Many areas along the coast ofhave been exempted from the ban on . Experts remind to be cautious, a report said.
The ban, lifted Friday at noon, means thatare now allowed in the Coastal Centre region, except for the southern area of Vancouver Island, where the ban is still in place.
“risk ratings have dropped in many of the Coastal Centre regions due to recent rain and cooler temperatures, but the public is encouraged to remain vigilant when using ,” states a Service statement.
The Victoria to Union Bay on its east coast and from Victoria to Nootka Sound on the west coast. The ban covers many islands, including Denman, Hornby, Gabriolas, Salt Spring, Pender, and other smaller islands.ban on Vancouver Island continues in the South Island Resource District. This district covers the southern third of Vancouver and extends from
Kamloops Centre still enforces the ban on .
Experts warn families with young children in areas where fires are allowed tobecause they are more susceptible to the dangers of .
Gayanne Pacholzuk is the coordinator ofProfessional Fund, Kelowna. “Children love , they are super curious, and they’re very fast,” she said.
According to her,had twice the number of and burns in 2020 than it did the year before. The majority of the children were younger than five years old, so their skin was thinner and more susceptible to burns.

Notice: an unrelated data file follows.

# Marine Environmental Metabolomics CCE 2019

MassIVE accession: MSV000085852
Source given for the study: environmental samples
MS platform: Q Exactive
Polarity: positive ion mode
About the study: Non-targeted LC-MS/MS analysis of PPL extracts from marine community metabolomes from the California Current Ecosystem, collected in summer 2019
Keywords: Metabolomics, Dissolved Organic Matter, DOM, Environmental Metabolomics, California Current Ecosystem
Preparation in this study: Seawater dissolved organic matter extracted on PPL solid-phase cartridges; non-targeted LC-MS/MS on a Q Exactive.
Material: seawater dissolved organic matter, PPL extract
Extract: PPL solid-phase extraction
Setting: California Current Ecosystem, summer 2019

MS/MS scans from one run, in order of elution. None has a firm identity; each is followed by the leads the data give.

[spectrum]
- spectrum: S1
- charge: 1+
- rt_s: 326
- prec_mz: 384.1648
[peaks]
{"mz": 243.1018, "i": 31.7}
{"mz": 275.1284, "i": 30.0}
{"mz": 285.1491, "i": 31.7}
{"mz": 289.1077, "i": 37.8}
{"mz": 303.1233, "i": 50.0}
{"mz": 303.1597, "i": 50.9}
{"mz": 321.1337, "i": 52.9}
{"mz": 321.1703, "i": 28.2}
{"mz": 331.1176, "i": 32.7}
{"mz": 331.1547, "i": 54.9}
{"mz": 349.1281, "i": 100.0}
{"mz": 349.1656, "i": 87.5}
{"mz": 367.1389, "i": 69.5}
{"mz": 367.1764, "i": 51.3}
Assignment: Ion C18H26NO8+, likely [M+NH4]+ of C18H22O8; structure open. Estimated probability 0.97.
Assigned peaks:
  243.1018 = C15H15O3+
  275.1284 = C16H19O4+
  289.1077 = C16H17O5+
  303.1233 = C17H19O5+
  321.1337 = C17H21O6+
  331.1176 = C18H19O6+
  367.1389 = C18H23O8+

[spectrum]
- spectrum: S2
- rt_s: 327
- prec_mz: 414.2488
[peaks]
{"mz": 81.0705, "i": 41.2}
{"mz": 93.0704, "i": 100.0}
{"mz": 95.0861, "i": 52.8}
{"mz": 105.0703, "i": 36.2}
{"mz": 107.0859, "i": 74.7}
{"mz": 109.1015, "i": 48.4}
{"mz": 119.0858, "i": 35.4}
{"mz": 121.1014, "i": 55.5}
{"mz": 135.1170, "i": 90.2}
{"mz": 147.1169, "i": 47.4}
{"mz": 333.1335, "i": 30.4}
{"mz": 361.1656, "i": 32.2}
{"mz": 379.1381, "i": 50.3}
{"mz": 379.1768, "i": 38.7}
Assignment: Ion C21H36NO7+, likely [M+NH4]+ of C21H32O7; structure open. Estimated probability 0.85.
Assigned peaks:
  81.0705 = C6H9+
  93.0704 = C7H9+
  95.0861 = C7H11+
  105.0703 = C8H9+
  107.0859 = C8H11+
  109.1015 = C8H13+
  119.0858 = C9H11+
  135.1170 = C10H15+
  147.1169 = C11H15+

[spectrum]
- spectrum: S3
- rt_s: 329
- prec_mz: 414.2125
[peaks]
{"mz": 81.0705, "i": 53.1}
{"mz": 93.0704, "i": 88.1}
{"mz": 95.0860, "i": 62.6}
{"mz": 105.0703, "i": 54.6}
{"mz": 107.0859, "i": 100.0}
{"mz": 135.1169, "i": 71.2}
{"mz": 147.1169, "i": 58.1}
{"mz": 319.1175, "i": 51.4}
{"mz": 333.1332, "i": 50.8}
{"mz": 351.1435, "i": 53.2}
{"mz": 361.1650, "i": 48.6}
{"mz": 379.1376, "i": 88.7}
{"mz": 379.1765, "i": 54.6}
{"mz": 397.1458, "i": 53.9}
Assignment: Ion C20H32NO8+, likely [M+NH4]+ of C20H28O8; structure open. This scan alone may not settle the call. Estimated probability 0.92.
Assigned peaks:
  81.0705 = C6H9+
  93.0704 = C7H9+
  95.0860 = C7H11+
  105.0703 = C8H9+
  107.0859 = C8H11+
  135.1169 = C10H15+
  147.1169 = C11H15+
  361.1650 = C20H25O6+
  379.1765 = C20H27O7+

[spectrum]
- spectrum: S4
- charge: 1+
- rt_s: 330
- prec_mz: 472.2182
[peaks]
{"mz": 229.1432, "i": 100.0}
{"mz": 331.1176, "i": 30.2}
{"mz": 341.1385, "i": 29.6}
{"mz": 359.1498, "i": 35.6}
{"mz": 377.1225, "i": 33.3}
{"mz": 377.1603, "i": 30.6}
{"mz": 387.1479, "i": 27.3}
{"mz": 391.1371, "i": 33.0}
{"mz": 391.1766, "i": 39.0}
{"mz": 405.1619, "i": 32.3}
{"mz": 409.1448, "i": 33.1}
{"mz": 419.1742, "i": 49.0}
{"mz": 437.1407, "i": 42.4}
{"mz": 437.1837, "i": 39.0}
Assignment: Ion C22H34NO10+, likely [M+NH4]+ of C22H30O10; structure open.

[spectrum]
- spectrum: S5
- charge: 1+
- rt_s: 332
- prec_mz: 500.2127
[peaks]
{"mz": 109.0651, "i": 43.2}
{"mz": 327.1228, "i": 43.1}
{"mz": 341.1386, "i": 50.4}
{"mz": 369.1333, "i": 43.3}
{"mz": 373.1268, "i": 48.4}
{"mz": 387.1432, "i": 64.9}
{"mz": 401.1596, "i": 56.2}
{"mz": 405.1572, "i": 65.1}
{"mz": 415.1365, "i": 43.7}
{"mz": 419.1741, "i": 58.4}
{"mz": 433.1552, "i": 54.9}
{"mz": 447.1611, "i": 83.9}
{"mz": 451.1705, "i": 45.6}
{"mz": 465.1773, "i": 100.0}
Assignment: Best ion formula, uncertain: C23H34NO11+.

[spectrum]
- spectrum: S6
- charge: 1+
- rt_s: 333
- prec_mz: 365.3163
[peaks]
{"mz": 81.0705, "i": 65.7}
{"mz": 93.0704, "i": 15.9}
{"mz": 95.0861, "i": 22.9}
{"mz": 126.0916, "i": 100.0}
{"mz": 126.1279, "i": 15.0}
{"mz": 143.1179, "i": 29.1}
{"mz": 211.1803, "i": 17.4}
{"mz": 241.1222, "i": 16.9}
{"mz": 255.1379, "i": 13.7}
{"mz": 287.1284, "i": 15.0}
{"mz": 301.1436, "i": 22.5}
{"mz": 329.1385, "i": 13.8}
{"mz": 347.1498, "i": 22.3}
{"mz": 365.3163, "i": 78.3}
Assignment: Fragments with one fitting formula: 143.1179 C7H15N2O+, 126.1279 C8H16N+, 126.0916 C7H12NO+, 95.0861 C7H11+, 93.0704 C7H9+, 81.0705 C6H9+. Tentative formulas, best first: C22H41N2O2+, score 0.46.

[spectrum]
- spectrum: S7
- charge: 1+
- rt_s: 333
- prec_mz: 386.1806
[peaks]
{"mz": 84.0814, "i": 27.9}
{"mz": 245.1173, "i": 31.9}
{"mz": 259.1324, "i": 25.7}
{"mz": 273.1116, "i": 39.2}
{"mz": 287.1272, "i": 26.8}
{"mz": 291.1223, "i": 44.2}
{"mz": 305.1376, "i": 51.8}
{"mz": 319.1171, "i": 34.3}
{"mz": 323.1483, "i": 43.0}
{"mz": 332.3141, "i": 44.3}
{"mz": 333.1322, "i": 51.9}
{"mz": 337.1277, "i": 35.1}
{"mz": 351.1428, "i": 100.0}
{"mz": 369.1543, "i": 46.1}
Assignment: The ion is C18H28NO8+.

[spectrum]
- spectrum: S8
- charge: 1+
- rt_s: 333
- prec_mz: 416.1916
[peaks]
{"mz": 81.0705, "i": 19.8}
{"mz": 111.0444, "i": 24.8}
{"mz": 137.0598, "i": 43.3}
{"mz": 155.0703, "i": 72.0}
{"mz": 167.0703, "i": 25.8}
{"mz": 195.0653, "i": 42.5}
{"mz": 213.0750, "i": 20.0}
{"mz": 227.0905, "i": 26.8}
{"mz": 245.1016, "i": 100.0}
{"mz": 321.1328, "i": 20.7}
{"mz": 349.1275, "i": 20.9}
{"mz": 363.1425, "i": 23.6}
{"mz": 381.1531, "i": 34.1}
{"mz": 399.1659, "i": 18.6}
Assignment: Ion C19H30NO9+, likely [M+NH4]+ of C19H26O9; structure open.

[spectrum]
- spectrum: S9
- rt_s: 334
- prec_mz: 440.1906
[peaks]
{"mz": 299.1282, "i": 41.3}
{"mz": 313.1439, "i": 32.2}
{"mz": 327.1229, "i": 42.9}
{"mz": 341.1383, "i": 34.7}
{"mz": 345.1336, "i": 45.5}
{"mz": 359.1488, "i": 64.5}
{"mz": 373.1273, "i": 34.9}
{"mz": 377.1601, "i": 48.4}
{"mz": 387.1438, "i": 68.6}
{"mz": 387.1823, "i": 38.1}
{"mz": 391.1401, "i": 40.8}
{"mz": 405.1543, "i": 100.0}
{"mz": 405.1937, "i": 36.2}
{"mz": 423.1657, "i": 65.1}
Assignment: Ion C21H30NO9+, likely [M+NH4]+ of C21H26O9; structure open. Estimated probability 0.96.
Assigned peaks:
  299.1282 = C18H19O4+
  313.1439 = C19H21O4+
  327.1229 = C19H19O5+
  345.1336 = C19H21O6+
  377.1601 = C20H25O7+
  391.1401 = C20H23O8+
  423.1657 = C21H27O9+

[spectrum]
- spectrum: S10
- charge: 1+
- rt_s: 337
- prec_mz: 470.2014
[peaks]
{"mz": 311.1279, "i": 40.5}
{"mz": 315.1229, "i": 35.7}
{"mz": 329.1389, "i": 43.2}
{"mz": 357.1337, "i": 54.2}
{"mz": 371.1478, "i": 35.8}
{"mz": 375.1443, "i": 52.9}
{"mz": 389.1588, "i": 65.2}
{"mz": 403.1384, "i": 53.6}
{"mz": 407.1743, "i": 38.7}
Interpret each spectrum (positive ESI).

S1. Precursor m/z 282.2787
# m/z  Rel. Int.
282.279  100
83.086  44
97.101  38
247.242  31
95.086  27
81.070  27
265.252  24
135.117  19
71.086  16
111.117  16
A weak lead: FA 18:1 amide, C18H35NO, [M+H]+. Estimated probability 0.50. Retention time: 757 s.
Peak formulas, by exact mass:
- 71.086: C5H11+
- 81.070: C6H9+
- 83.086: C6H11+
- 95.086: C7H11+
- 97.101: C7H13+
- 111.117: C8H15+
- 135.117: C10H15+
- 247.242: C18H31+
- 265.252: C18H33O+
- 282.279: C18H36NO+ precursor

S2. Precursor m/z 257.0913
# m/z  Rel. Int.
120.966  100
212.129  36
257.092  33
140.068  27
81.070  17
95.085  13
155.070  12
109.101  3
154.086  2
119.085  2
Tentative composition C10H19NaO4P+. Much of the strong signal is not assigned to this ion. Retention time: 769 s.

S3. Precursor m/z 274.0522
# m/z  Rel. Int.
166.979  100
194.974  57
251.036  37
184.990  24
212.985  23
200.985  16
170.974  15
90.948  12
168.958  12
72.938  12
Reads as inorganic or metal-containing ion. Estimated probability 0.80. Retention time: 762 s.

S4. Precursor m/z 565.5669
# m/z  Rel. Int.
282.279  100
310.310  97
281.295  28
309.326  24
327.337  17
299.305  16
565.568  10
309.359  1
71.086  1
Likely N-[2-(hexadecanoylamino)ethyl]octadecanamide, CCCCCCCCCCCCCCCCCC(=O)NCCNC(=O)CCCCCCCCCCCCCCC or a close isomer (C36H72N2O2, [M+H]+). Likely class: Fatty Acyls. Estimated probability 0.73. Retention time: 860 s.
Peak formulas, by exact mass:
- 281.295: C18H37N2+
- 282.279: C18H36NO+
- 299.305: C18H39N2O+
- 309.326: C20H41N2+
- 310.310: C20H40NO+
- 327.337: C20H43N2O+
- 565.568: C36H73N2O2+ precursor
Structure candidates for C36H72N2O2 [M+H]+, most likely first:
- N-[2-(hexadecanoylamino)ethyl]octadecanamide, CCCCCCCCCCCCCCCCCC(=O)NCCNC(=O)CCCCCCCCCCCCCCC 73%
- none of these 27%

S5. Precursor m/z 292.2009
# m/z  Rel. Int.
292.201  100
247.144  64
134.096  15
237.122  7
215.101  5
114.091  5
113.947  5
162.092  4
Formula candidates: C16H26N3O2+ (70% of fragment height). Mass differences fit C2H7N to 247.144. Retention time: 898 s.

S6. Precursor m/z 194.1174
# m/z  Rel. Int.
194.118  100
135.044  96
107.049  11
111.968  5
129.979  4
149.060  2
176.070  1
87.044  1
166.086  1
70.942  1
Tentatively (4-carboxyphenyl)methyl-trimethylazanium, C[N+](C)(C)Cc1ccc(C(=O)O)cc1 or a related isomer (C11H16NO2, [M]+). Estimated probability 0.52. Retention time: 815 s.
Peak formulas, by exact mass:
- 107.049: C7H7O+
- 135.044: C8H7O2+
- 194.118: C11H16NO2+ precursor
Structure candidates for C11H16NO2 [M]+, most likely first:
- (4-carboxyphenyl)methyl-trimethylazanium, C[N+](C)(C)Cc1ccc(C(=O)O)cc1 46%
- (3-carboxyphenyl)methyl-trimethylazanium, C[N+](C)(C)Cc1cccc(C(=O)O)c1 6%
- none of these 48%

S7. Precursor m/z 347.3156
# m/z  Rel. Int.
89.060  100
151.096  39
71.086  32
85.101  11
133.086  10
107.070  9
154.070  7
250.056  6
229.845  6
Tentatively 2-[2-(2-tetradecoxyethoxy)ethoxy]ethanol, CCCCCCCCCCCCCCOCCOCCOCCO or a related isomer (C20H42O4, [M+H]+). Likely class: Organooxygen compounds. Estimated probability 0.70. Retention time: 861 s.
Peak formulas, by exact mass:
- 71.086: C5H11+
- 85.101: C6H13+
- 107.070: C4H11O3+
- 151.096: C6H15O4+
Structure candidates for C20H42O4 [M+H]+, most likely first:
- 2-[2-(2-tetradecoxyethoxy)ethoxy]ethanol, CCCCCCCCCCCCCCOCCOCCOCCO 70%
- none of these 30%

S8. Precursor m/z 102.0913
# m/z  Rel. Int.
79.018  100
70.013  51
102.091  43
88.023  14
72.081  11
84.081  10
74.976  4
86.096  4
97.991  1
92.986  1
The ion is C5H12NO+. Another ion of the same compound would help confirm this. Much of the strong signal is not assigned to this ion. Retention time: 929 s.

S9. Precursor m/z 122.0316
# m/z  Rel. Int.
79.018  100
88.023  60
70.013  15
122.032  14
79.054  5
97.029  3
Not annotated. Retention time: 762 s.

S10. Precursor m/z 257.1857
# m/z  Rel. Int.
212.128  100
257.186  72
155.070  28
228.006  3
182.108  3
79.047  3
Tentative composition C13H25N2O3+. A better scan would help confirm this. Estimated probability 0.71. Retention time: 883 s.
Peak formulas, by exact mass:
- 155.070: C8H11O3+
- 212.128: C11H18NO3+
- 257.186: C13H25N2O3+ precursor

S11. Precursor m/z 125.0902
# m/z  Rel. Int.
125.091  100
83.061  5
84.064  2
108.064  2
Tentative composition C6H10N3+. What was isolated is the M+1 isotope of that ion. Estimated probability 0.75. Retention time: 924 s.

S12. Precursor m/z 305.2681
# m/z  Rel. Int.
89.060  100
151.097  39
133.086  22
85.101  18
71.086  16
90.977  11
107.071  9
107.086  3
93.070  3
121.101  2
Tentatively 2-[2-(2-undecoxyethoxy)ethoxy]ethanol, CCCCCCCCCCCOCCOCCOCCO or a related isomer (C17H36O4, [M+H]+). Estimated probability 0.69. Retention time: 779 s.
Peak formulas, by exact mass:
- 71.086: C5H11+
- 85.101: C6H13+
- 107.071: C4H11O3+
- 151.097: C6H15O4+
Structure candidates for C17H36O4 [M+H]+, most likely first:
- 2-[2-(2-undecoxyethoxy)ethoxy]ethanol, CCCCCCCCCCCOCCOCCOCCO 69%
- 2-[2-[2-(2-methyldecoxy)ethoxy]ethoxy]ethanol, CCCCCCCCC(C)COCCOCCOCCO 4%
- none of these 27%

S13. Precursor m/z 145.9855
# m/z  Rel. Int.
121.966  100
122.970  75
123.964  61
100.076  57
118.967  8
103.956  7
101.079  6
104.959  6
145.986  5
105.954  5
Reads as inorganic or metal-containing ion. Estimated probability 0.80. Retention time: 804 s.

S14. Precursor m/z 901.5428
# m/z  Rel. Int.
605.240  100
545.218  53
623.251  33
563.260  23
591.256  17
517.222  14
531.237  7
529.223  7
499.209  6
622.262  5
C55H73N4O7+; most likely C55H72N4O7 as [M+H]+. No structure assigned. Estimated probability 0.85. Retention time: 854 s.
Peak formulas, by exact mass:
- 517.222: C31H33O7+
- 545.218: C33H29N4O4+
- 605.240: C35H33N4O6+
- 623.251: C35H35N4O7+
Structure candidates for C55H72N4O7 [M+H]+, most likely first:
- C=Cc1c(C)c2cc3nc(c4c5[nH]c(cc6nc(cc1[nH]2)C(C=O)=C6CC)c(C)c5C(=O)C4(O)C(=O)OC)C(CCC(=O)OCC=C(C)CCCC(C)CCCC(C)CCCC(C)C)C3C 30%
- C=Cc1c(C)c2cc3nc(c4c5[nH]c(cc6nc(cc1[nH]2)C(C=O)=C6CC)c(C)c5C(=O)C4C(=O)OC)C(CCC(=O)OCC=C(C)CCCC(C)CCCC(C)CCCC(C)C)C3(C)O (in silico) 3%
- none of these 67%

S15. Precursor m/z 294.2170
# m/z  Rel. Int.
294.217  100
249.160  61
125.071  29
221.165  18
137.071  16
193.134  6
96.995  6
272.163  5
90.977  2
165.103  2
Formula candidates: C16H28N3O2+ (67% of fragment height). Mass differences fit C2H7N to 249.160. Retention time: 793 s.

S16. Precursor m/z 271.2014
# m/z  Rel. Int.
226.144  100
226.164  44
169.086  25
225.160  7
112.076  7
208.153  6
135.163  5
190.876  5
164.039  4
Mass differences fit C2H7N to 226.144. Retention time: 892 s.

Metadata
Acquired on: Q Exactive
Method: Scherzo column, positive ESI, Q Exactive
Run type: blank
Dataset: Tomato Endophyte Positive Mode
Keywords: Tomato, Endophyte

“During COVID everyone wasand enjoying the great outdoors. Parents should keep that in mind.” She said that some of these are quite serious.
Pacholzuk stated that caregivers should be concerned not only about the flames but also the metal around thepits, and any embers that might still be hot the next morning.
She added that “something that may seem hot to an adult might be devastating for a child.”
Pacholzuk suggests creating a 1-meter zone of no-kids around propanepits, or barbecues.
“Young children want to touch everything. They don’t have as much reaction time as we adults, so they may touch something very hot and then quickly pull away. She said that children may not have the same reaction time as adults and may touch hot surfaces for a longer period of time.”
Pacholzuk, as well as theService, recommend that anyone who is heading out should check for local restrictions.
are defined as anything less than half a meter high and half a meter wide. are allowed in the majority of the Coastal Centre regions, but category 2 and 3 fires, which are larger, are still prohibited.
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